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Humans of the U: Ariel Richer – @theU

“I’m Afro-Indigenous and white. My people are from Trinidad and Tobago and Venezuela, so that’s an integral part of why I do what I do. I’ve spent the greater part of my career working on gender-based violence and the intersection of preventing substance use and sexually transmitted infections. Overall, I’m interested in culturally tailored interventions where work is done collaboratively with communities to develop interventions and solutions. My community work is very embedded and that is one of the reasons I came to the U, because there is a focus on new faculty working directly within communities. I knew my work would be supported here.

Community-based work is very important to me for many reasons. First, there is a long and not-so-distant history of unethical practices where majority-white researchers go into communities and extract information without really being involved in the community. This can happen in any community that’s been marginalized by dominant systems. Community-based research works by acknowledging the different power structures at play and working to empower people who are marginalized, because it’s just no longer acceptable to have people not part of your community do research on you, not include you in the process, and then write about you without your consent or knowledge.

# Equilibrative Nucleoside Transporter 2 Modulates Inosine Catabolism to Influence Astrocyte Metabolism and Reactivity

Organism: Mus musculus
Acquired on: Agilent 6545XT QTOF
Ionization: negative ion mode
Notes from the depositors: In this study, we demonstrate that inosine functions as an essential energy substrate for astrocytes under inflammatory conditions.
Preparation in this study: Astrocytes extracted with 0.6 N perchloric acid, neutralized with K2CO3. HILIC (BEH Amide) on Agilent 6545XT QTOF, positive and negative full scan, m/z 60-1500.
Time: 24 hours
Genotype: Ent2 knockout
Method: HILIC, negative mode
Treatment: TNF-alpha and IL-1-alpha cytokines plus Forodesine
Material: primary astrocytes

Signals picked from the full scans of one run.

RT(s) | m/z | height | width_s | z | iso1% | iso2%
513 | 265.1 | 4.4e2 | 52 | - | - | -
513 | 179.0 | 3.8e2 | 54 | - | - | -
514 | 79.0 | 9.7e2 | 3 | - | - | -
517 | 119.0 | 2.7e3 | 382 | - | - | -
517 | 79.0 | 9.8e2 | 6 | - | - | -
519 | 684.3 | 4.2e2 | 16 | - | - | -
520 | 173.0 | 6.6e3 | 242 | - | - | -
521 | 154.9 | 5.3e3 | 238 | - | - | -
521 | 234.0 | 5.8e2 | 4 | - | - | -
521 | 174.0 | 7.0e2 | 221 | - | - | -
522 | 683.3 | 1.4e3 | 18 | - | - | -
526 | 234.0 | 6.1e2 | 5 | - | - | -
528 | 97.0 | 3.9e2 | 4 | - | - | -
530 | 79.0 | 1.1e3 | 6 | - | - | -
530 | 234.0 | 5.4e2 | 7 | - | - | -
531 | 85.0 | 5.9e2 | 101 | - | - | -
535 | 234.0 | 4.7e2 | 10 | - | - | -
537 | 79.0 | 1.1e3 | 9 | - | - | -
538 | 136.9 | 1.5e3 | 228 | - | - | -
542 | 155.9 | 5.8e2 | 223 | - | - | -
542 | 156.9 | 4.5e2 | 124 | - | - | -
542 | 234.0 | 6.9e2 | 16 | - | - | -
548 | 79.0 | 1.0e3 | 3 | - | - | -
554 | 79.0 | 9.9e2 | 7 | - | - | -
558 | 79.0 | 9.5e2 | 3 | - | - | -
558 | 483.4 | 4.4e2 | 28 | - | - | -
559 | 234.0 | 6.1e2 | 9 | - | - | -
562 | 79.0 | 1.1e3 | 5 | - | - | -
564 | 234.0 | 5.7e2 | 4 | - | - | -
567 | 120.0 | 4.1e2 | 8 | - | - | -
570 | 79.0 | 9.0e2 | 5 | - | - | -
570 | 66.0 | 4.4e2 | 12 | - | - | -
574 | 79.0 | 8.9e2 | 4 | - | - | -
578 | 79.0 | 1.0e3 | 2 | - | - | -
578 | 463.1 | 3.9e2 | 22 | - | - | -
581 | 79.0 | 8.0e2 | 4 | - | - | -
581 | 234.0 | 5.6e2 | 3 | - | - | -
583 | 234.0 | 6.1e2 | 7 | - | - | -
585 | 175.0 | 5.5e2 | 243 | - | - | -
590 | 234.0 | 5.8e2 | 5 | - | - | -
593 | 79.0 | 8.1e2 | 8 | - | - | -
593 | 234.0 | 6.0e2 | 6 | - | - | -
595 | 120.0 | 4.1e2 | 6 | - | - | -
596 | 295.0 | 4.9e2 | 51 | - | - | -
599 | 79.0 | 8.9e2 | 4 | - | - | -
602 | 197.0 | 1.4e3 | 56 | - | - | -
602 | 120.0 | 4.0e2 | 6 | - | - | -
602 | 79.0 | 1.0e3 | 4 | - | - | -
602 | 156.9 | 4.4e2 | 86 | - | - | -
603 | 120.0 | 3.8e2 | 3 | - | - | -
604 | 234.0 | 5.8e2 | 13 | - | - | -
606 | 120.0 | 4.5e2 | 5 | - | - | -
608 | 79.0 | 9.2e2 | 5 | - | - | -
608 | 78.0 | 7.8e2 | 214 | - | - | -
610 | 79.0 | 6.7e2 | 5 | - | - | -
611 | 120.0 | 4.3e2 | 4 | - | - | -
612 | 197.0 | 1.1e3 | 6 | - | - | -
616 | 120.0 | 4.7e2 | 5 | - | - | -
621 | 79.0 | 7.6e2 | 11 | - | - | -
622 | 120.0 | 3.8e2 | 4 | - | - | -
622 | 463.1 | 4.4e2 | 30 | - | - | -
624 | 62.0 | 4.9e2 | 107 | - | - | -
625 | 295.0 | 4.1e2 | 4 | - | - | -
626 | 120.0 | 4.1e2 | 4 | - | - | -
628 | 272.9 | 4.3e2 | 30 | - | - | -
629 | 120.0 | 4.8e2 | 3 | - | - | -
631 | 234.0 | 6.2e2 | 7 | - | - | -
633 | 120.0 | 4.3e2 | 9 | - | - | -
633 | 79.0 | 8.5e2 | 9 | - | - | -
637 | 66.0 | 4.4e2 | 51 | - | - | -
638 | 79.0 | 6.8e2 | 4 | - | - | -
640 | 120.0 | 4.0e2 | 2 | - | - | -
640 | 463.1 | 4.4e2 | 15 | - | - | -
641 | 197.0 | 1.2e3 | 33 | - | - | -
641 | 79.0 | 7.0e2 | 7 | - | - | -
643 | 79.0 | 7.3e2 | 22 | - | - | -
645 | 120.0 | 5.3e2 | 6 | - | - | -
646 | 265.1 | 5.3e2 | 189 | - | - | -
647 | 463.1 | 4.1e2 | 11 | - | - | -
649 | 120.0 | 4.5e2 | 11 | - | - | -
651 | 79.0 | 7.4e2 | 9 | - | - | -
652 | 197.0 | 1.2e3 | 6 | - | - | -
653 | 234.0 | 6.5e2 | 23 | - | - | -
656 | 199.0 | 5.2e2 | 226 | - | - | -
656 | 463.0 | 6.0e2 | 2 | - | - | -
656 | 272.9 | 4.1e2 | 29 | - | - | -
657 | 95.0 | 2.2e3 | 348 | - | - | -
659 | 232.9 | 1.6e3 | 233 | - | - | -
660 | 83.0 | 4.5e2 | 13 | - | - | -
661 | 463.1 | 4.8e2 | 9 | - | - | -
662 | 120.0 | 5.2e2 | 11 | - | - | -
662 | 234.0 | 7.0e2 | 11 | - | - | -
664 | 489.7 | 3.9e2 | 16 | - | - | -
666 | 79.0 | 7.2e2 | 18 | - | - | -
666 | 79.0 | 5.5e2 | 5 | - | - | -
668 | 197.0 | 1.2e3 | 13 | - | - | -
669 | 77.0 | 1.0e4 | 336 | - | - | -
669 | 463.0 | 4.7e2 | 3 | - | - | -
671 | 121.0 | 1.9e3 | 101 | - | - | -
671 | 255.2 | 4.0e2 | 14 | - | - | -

In my case, even though I am Indigenous and Black and white, I still have the immense privilege of having a PhD, being a researcher and having attended an Ivy League school. So when I do community-based research, I integrate community members from the people I am working with into every stage of the process as much as possible. This includes everything from developing research questions to data gathering to data analysis.

When I do this, I cede some of my power to the community I am working with and we also create a situation where we are providing information and education to the community, not just taking data out of the community. This can take many forms, such as teaching people how to assess whether or not they want to participate in research or making the information gained from the research more accessible than just publishing a journal article.

We also work to support the idea that Indigenous people and communities have always been researchers. This is the reason we are alive. The people who came before us learned things about plants and animals and the world around us, and they passed that down in various written and oral traditions. That knowledge is how communities and societies have moved forward.”

— Ariel Richer, first-year faculty in the College of Social Work at the University of Utah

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